The Social Services and Well-being (Wales) Act 2014 places a duty on local councils and health boards to promote an individual’s well-being. This includes children, adults with care and support needs, and their carers.
The law gives carers proper recognition and makes it a requirement that they receive practical and emotional support to live as normal a life as possible.
The Act came into effect on April 6, 2016 and it brings together much of the previous legislation relating to carers:
- The Carers (Recognition and Services) Act 1995
- The Carers and Disabled Children Act 2000
- The Carers (Equal Opportunities) Act 2004
- The Carers Strategies (Wales) Measure 2010.
What the new law means for carers
The new legislation defines a carer as ‘a person who provides or intends to provide care for an adult or disabled child’.
The big change is that you no longer need to be providing ‘a substantial amount of care on a regular basis’ to be recognised as someone’s carer.
The new law places more emphasis on people making decisions about – and taking responsibility for – their own well-being.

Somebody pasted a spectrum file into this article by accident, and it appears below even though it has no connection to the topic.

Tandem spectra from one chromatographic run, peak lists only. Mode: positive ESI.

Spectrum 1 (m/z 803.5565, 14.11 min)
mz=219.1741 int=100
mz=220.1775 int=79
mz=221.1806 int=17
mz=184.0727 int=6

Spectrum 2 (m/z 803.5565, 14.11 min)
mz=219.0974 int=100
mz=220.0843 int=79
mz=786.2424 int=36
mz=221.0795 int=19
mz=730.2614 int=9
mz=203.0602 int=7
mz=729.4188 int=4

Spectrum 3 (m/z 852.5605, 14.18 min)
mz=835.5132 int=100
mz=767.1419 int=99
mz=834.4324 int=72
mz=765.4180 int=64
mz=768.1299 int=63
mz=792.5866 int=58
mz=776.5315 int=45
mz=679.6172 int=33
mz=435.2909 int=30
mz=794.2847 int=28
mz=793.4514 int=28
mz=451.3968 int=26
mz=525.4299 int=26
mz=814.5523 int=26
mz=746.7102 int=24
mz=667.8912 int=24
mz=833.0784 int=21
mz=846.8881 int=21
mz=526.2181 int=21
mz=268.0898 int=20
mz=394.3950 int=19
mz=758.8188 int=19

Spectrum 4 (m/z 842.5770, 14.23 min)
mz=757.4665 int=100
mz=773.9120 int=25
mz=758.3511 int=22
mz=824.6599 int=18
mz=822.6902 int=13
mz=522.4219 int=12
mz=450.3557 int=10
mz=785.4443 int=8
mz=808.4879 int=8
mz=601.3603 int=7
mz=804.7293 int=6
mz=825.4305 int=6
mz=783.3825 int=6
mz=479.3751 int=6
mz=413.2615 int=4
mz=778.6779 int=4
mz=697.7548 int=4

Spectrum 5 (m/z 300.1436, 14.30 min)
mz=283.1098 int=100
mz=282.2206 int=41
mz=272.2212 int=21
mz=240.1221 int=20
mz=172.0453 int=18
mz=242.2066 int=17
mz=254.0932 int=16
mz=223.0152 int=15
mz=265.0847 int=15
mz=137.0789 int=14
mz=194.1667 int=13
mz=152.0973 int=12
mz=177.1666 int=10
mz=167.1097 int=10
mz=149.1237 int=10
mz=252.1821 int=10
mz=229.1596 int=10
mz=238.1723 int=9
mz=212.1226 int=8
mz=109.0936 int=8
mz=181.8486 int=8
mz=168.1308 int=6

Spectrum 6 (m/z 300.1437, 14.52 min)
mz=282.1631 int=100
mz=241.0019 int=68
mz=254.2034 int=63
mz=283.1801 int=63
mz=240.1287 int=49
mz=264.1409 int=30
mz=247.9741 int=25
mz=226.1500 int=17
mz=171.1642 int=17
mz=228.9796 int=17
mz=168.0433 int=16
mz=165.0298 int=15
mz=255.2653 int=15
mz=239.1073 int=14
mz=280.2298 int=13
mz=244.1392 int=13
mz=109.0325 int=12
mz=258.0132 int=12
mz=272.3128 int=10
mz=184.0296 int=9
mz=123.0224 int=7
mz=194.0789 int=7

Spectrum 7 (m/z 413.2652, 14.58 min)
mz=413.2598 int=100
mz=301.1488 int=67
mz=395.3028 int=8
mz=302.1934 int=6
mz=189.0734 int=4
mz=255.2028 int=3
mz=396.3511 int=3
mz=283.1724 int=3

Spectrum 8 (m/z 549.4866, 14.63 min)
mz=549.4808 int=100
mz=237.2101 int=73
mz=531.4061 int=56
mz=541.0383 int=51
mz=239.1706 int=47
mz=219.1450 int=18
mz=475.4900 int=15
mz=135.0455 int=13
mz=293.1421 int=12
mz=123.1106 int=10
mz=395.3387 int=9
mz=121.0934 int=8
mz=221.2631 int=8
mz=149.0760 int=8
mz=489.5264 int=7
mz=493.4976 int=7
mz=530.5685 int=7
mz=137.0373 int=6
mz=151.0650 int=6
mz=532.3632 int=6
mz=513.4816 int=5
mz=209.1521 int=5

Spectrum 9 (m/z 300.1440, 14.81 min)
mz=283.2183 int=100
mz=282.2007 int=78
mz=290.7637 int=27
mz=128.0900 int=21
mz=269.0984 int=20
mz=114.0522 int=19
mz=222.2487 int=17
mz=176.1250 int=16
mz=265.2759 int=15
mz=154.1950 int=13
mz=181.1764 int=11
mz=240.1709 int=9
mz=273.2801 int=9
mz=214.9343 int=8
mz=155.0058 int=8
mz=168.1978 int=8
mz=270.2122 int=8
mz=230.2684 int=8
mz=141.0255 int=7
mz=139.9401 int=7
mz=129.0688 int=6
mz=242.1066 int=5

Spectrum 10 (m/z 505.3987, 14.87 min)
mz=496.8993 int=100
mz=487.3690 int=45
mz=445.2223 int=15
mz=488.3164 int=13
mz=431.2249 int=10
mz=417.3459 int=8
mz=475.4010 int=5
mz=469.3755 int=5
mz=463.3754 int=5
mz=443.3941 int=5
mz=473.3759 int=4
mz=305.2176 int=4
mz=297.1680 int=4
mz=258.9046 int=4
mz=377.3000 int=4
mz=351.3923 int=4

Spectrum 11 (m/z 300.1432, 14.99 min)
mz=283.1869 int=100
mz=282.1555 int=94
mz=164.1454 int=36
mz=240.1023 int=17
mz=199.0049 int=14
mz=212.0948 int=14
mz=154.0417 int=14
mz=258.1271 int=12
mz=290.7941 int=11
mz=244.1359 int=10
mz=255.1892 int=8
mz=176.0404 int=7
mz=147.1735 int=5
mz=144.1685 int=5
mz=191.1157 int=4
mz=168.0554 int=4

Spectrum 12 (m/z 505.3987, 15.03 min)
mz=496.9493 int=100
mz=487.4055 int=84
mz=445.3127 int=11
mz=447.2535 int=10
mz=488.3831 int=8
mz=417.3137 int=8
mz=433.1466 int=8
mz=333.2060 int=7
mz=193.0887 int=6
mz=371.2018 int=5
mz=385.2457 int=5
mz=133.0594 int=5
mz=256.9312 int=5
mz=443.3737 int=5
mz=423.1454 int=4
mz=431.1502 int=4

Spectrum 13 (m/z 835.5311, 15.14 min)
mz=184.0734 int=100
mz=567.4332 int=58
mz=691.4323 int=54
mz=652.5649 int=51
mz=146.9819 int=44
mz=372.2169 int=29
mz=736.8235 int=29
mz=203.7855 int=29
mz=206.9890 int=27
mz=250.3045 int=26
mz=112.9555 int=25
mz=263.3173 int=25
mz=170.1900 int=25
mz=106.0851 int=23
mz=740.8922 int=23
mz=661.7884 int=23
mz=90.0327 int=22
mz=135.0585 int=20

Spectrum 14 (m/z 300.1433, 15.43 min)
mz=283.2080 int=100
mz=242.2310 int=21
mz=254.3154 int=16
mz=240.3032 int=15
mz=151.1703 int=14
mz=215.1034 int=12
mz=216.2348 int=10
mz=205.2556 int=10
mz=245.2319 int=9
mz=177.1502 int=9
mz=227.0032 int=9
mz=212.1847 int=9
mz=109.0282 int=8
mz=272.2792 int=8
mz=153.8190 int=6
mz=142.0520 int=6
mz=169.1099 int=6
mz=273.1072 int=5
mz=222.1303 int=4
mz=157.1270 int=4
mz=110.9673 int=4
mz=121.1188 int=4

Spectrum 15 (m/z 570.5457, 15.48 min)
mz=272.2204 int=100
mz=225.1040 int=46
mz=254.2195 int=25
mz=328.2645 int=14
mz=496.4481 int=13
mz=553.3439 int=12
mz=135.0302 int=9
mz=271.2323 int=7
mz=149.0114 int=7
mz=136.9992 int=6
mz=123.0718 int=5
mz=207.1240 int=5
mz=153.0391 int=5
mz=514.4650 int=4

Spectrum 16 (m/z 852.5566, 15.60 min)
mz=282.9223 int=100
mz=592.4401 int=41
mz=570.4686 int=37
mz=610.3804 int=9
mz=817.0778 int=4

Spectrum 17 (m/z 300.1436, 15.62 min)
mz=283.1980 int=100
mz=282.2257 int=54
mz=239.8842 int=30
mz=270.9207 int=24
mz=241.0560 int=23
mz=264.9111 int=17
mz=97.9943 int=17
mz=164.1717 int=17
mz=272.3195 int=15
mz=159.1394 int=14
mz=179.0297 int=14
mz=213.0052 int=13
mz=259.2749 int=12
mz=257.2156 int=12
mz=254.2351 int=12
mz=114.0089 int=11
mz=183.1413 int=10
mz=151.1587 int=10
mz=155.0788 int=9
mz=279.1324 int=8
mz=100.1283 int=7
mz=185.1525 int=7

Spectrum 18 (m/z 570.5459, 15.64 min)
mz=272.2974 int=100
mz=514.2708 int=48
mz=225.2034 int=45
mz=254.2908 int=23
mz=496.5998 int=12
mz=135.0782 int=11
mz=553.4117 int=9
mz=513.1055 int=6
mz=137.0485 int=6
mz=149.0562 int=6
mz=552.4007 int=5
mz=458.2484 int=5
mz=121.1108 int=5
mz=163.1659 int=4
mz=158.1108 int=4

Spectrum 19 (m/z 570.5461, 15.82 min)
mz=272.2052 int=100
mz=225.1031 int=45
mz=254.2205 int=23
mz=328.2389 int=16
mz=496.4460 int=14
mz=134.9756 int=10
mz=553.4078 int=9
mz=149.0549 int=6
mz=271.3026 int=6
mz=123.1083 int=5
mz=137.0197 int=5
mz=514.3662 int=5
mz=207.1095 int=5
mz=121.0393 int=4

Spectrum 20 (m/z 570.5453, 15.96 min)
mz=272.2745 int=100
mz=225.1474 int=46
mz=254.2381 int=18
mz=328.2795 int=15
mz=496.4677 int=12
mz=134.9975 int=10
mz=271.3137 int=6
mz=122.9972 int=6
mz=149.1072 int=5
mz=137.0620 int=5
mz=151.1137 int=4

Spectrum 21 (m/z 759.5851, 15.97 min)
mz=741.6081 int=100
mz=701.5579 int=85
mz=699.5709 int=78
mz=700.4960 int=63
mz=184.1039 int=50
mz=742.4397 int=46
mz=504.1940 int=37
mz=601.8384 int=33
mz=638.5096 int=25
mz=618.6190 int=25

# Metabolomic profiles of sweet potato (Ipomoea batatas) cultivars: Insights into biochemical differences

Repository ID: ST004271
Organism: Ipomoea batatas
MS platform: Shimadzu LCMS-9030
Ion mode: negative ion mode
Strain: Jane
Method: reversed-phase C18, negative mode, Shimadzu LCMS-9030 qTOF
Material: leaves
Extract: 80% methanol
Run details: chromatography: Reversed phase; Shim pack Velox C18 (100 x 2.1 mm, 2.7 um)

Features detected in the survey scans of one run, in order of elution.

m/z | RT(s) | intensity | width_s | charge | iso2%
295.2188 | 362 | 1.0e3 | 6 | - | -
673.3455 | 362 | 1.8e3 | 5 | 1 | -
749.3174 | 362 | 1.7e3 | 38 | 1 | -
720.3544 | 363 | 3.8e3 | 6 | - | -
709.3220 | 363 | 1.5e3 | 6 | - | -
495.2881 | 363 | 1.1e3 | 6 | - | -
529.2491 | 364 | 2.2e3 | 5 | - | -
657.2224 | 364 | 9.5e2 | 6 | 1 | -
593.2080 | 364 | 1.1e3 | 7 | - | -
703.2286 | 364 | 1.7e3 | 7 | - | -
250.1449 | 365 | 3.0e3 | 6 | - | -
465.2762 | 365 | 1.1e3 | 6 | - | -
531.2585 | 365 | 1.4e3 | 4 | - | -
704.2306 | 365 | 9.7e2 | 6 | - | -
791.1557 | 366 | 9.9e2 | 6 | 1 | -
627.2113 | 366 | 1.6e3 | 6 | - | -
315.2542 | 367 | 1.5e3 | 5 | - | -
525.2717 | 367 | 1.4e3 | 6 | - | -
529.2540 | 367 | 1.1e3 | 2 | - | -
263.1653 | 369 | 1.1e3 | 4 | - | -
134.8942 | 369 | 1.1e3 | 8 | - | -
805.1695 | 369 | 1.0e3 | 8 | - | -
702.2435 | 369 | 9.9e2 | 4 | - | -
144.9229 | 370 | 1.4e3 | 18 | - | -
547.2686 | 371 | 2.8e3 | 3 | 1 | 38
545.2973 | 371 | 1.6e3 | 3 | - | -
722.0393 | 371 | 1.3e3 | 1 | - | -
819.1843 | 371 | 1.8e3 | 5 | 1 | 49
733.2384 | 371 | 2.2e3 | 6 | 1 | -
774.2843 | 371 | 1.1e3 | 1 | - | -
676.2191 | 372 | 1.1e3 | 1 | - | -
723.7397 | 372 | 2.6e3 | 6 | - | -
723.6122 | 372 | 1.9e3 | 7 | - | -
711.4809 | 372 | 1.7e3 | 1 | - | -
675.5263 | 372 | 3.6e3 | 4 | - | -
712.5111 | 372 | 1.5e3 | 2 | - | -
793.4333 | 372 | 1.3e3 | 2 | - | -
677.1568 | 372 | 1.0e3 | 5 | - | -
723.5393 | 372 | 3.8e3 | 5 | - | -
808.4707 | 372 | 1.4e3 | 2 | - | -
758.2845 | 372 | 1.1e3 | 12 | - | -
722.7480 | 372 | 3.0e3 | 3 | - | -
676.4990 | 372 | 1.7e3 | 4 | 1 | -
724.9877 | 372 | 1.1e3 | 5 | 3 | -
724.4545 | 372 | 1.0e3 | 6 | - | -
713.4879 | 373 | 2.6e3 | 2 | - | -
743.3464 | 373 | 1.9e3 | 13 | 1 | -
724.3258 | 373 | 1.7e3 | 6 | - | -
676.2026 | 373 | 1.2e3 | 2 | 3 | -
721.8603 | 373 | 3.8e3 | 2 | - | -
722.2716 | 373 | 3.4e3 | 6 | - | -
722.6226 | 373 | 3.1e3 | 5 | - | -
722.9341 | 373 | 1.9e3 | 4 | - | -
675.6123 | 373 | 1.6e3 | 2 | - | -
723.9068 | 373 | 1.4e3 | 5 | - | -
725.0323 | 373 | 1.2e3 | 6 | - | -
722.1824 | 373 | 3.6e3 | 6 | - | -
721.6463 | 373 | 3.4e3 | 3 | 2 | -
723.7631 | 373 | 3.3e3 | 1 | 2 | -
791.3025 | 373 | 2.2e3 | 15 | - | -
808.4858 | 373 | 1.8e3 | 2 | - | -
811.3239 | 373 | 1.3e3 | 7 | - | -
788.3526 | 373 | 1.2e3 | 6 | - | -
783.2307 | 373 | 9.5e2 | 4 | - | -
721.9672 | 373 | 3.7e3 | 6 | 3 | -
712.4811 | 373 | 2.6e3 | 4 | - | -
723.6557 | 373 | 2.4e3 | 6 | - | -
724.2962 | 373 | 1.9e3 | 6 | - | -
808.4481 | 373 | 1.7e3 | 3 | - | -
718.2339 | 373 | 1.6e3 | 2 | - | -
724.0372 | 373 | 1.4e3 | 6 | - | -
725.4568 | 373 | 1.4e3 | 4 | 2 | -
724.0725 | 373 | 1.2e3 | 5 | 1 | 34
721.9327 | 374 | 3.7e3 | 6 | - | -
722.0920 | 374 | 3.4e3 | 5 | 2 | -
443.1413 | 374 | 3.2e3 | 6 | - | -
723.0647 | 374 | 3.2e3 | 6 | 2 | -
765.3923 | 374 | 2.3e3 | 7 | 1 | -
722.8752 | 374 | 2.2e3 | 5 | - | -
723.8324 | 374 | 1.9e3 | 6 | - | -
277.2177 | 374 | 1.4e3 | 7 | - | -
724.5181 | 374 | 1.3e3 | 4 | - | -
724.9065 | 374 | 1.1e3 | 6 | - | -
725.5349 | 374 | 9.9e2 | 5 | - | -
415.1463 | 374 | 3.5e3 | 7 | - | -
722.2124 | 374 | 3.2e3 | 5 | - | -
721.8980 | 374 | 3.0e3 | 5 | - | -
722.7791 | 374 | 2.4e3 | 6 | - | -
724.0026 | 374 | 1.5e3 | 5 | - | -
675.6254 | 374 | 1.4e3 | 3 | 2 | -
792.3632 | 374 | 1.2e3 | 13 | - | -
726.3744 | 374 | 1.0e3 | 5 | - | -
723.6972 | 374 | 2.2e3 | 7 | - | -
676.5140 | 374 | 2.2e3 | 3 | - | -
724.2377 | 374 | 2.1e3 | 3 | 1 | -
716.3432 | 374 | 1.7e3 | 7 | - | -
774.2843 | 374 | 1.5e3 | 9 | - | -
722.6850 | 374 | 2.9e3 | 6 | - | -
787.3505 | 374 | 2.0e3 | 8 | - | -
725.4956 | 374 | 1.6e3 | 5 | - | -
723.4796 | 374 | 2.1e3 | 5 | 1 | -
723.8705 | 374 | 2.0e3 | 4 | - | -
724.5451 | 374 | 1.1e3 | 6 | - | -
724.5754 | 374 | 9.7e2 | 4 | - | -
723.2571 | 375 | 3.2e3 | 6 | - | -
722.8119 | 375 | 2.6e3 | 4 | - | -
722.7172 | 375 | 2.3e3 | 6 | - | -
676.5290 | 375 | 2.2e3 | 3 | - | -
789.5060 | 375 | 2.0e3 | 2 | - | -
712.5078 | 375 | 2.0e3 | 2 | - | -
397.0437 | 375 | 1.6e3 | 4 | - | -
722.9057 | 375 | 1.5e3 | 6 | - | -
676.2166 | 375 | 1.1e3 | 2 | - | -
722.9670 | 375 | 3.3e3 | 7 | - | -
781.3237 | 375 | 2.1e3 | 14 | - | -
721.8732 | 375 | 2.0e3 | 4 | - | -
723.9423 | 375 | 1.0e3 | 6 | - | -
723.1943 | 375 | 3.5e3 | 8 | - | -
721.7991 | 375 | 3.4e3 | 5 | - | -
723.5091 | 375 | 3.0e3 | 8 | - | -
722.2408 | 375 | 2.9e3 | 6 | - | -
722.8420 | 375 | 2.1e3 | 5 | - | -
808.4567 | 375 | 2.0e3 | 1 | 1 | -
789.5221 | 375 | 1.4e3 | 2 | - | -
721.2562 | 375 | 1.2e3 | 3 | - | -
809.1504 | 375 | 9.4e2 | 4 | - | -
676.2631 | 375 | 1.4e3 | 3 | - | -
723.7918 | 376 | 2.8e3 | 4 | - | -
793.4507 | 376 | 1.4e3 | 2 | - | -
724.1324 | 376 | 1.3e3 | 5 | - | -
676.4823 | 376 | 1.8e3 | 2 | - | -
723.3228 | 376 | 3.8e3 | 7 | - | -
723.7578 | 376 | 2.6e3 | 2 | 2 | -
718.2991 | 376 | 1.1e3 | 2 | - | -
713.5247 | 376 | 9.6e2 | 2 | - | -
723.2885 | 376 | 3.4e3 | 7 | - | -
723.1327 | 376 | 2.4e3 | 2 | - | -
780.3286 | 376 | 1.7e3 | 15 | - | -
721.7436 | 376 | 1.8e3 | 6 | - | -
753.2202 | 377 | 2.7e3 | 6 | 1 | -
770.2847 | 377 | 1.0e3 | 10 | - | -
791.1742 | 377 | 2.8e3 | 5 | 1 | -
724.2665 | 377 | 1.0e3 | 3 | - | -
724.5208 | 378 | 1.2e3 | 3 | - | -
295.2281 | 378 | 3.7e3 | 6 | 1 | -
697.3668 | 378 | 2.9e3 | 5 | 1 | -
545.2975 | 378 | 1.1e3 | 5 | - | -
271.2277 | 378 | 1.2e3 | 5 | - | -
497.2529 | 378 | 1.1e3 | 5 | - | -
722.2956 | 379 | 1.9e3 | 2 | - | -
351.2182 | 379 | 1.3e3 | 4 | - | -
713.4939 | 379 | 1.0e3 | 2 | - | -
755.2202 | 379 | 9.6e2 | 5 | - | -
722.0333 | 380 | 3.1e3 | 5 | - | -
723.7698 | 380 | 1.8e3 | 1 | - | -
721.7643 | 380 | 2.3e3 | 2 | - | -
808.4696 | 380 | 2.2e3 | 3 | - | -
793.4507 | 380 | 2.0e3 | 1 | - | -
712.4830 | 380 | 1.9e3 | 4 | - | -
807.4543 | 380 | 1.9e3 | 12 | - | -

Carers will have an equal right to assessment for support as the person they care for. They will also have more say about what support they need and where that support comes from.
If you are not able or willing to continue caring
No-one should feel pressurised into looking after someone or continuing to look after someone.
The new Act states that local councils must not assume the carers are able and/or willing to continue caring.
The Equalities Act 2010
This law makes it illegal for someone to be discriminated against or treated unfavourably because they are looking after someone who is elderly or disabled.
Citizens Advice has published a booklet, ‘Equality Act 2010: What do I need to know as a carer?'